Sean Jones came to Tampa because he wanted to feel the heat.
In more ways than one.
Quite literally, Jones enjoys the sticky, sometimes oppressive conditions of a practice field during a summer in Florida. Some might consider that the main challenge of relocating a career from the likes of Cleveland Philly to the home of the Tampa Bay Buccaneers, but to this Atlanta native, it was a big part of the draw.
More importantly, though, Jones knows there is another kind of heat that can come down on a Buccaneers defender. Heat as in expectations. As in pressure. Jones loves that, too; he knows well the franchise's proud defensive history and wants to be a part of it. The Bucs were out of the league's top 10 in defense last year for just the third time in the last 14 seasons, and getting back is job one.
And so Jones, an unrestricted free agent of some note in a spring that boasted fewer choices than usual in that category, chose to sign with the Buccaneers on March 17.
"Tampa's a great fit for me because I like the scheme, I like Ra [Head Coach Raheem Morris], I like all the guys in the organization," said the former University of Georgia star. "My teammates are great. I wanted to get closer to home, down South. I just want to come down here, play well and try to get a championship. I know here in Tampa they pride themselves on defense, and we're going to play ball. Like I said, we're looking for big things."
Indeed, the Bucs believe that the addition of first and second-round defensive tackles Gerald McCoy and Brian Price, another year of seasoning for the team's young linebackers and Morris' decision to take over the defensive reins will help immensely in 2010. In the secondary the new additions are Jones and third-round cornerback Myron Lewis. Lewis is big, fast and a very intriguing prospect, but it is always difficult to predict how much impact a rookie will make. Jones, on the other hand, has proved himself on the NFL level, repeatedly and consistently.
In fact, over the past four seasons, including his one year in Philly in 2009, Jones has picked off 16 passes, more than every other safety in the league except Ed Reed (24), Oshiomogho Atogwe (18) and Nick Collins (16). Jones didn't do most of his damage in one big year and then disappear, either; he had at least four interceptions in each of his last three seasons in Cleveland. Notably, he performed in a defensive system with the Browns that makes him well-suited to pick up at the same pace in Tampa.
"We ran a lot of this kind of defense in Cleveland my first five years – pretty much the same thing; it's very parallel," said Jones. "I'm very comfortable with it, just learning every day. I'm excited about the opportunity I'm going to have and I'm looking forward to getting out there against Cleveland the first game."
Yes, the Bucs' first regular-season outing this fall will be against the team that drafted him in the second round in 2004. Between now and then, Tampa Bay's coaching staff will have to figure out how it will deploy its secondary, specifically what role Jones will play on a team that returns its two 2009 safety starters, Tanard Jackson and Sabby Piscitelli. That particular decision is of little concern to Jones at the moment.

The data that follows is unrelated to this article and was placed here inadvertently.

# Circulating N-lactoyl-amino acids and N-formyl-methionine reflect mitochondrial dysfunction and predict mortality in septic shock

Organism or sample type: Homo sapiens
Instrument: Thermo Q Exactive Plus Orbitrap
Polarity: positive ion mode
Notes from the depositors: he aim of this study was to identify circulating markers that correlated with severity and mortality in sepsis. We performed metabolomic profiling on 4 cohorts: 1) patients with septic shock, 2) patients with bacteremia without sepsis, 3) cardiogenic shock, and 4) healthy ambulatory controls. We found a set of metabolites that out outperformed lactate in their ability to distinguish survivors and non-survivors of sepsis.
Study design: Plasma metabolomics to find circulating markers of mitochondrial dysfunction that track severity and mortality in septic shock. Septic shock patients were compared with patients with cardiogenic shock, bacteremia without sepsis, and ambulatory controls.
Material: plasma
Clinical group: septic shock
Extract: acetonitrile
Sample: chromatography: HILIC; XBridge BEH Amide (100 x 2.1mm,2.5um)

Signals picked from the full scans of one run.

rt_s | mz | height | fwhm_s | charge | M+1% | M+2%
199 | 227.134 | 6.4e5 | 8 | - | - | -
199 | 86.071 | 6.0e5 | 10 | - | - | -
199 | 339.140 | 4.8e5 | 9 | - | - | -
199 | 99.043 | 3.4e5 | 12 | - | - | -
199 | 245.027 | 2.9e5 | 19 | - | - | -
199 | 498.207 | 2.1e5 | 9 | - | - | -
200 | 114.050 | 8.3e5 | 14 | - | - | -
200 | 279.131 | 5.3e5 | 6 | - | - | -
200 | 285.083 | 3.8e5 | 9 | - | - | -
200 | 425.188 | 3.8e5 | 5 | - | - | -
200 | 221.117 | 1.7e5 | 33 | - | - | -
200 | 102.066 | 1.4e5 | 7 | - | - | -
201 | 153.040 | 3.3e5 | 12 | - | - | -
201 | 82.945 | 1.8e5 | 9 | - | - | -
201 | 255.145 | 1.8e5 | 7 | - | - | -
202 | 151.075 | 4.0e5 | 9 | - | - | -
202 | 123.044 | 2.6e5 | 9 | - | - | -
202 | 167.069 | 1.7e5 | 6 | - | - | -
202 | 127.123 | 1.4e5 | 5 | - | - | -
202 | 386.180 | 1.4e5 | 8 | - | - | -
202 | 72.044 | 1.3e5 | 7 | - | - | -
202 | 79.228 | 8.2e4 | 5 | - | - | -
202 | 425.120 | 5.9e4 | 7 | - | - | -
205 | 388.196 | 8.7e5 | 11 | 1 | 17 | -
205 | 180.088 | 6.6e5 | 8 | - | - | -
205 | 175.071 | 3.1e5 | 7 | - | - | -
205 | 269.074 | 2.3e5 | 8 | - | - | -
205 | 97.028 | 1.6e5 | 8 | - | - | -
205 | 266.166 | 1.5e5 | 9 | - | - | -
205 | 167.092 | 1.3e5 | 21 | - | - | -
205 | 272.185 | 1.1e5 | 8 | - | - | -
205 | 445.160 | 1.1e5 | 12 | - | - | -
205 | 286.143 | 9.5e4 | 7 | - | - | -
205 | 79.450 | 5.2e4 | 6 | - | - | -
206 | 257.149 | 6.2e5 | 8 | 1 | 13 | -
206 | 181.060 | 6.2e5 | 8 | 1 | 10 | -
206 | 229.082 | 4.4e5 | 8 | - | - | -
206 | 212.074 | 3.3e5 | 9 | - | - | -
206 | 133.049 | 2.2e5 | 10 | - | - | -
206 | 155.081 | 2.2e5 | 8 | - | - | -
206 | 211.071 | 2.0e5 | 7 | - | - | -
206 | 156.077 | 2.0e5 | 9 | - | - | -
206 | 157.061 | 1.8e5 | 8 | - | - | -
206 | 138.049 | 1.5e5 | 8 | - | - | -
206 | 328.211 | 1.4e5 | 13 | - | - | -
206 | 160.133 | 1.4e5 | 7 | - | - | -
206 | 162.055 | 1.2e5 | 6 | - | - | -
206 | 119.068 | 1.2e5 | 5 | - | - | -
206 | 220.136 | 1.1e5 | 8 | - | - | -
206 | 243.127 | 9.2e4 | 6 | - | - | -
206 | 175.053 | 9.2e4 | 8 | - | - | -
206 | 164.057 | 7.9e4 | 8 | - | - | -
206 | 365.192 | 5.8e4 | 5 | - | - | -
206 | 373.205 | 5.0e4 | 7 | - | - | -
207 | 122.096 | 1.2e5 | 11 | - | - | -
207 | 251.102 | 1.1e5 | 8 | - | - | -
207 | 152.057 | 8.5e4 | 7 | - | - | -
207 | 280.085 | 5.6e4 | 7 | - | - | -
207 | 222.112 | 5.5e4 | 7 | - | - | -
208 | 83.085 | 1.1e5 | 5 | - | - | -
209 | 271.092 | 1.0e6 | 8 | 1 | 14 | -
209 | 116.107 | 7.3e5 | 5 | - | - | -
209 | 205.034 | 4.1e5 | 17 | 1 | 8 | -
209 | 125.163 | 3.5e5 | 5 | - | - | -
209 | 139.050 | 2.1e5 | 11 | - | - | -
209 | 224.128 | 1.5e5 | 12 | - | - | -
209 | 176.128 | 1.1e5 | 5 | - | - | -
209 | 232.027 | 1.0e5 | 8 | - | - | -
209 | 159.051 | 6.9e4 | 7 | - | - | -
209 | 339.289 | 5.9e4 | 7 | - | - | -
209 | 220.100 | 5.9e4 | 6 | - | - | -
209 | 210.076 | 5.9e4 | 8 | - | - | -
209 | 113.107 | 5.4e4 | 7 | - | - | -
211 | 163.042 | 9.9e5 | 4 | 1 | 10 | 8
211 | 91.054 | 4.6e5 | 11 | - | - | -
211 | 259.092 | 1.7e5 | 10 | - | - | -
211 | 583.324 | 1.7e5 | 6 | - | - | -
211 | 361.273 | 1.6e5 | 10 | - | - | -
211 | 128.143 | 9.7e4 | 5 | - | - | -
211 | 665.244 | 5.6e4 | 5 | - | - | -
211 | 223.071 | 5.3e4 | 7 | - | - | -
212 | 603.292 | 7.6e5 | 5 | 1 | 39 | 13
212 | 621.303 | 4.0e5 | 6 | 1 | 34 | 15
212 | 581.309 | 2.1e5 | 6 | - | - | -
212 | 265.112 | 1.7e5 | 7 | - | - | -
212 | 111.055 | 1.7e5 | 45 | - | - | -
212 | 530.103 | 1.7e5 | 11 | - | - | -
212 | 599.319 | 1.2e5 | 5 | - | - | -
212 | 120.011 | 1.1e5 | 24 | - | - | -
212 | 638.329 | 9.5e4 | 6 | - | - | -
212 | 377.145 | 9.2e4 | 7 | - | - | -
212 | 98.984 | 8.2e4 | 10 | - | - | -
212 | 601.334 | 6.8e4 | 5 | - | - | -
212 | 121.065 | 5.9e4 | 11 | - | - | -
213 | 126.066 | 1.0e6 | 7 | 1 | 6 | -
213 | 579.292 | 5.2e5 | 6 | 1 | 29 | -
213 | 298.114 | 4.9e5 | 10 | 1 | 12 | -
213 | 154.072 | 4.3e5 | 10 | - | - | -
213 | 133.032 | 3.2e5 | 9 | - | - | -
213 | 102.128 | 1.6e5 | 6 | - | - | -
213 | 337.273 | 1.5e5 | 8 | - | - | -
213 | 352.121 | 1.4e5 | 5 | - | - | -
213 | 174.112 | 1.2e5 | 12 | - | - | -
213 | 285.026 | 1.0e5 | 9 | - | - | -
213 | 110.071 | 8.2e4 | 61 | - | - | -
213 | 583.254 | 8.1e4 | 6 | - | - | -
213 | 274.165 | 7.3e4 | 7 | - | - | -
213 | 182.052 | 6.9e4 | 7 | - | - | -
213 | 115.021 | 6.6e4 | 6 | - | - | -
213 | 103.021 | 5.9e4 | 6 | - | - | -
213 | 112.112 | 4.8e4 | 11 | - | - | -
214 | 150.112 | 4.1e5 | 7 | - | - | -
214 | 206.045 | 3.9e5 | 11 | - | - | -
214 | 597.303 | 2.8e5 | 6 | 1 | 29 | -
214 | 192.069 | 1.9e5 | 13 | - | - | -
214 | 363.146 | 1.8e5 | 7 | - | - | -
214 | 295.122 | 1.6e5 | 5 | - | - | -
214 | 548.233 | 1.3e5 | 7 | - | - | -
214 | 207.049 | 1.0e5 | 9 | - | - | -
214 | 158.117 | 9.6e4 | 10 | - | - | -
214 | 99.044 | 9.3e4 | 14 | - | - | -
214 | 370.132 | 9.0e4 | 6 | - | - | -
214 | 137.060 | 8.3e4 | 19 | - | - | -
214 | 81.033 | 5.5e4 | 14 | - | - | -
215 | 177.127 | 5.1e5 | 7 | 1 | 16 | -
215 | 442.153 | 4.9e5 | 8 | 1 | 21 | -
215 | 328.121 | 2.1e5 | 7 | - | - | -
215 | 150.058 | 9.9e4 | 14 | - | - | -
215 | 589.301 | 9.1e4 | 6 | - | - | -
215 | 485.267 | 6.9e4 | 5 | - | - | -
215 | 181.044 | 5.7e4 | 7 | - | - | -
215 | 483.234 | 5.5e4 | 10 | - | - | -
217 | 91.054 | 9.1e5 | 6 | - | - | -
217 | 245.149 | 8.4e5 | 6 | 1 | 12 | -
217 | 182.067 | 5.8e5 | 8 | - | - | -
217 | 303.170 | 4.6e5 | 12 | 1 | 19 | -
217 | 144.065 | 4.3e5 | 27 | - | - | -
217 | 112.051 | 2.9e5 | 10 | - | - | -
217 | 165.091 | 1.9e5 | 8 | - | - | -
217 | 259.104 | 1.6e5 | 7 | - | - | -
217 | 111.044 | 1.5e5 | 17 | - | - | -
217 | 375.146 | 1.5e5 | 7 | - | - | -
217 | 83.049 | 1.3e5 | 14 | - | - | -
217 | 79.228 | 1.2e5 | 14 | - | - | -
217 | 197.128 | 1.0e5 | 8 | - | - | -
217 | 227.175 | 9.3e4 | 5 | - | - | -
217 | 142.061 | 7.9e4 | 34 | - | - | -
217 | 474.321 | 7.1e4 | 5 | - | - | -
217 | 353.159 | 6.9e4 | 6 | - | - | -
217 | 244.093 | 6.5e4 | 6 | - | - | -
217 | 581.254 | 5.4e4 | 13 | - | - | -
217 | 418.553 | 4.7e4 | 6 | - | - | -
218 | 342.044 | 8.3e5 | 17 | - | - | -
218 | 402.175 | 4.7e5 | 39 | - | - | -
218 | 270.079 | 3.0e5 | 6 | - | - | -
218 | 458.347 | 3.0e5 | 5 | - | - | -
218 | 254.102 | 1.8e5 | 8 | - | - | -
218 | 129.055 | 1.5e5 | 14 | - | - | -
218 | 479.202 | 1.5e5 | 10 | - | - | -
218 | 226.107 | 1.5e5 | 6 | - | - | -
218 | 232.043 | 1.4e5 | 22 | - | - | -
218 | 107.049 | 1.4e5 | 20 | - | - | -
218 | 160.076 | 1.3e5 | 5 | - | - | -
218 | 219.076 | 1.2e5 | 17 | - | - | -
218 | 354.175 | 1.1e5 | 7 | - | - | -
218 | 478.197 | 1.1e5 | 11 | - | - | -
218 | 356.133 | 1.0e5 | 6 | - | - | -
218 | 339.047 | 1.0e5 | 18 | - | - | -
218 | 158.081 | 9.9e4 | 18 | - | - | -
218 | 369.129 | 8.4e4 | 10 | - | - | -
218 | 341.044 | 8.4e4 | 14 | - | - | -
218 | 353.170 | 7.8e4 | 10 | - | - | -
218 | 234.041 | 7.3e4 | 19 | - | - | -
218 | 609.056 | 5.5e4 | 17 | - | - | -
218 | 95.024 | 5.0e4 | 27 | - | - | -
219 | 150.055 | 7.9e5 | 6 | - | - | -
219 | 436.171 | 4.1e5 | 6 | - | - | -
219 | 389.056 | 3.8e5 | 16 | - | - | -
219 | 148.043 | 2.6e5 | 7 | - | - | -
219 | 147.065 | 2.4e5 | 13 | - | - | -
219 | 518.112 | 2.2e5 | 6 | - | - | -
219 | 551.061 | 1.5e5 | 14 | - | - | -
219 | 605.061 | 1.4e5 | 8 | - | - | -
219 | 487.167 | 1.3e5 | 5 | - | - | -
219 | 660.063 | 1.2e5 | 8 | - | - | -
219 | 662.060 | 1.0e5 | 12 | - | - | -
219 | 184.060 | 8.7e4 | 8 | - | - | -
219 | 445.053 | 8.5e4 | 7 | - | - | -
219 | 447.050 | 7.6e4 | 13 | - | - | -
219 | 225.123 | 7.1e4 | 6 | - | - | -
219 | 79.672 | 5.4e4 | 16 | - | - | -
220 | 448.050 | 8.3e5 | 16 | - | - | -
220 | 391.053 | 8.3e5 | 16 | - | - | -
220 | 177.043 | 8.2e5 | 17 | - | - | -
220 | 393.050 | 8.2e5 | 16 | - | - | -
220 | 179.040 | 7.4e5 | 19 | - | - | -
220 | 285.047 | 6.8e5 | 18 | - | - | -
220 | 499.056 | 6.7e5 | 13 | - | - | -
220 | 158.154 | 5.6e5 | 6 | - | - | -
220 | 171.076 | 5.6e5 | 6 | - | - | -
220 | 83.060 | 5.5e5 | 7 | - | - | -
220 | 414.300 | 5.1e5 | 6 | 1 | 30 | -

"Right now, they've got us rotating with the [first team]," he said. "It's good competition, but if I just worry about myself and go out there and do what I know I can do, there will be great things for me. But it's still a team effort so everybody's going to play. No matter who's the starter, everybody's going to get a shot to go out there and help the team get a win.
"That's one of the reasons I wanted to come down here, just because of the amount of talent we have on both the offensive and defensive side of the ball. Aqib [Talib], T-Jack and all those guys, I've been watching them on film the last couple of years and they're great young players. I'm glad to be a part of it."
So far, the Buccaneers like what they've seen, as well. The team just began its run of organized team activity day practices earlier this week, giving Jones his first chance to run around within the framework of the Bucs' schemes. Any team-to-team move involves learning a new terminology, but Jones should have little problem with the underlying principles of Tampa Bay's defense.
"You see why Sean was one of those guys that led his league in interceptions or was in top four or five in the last couple years, because of his ball awareness and his ball skills and his eye control," said Morris. "He does so many of those things well, and now you're honing him in and putting him into your system and he's picking up. He has his Rosetta Stone out right now, translating our language and it's working for him. As soon as he finishes processing his Rosetta Stone, we might see a pretty good player."
And Jones might find himself right in the middle of a heat wave. Fortunately, that's exactly what he wants. Bring it on.
"Being in the heat, I'm loving it," he said. "I just know the Bucs have a great tradition – they won a Super Bowl a couple years back and have always had great defenses. I would love to be a part of a defense that's coming up to be one of the tops in this league."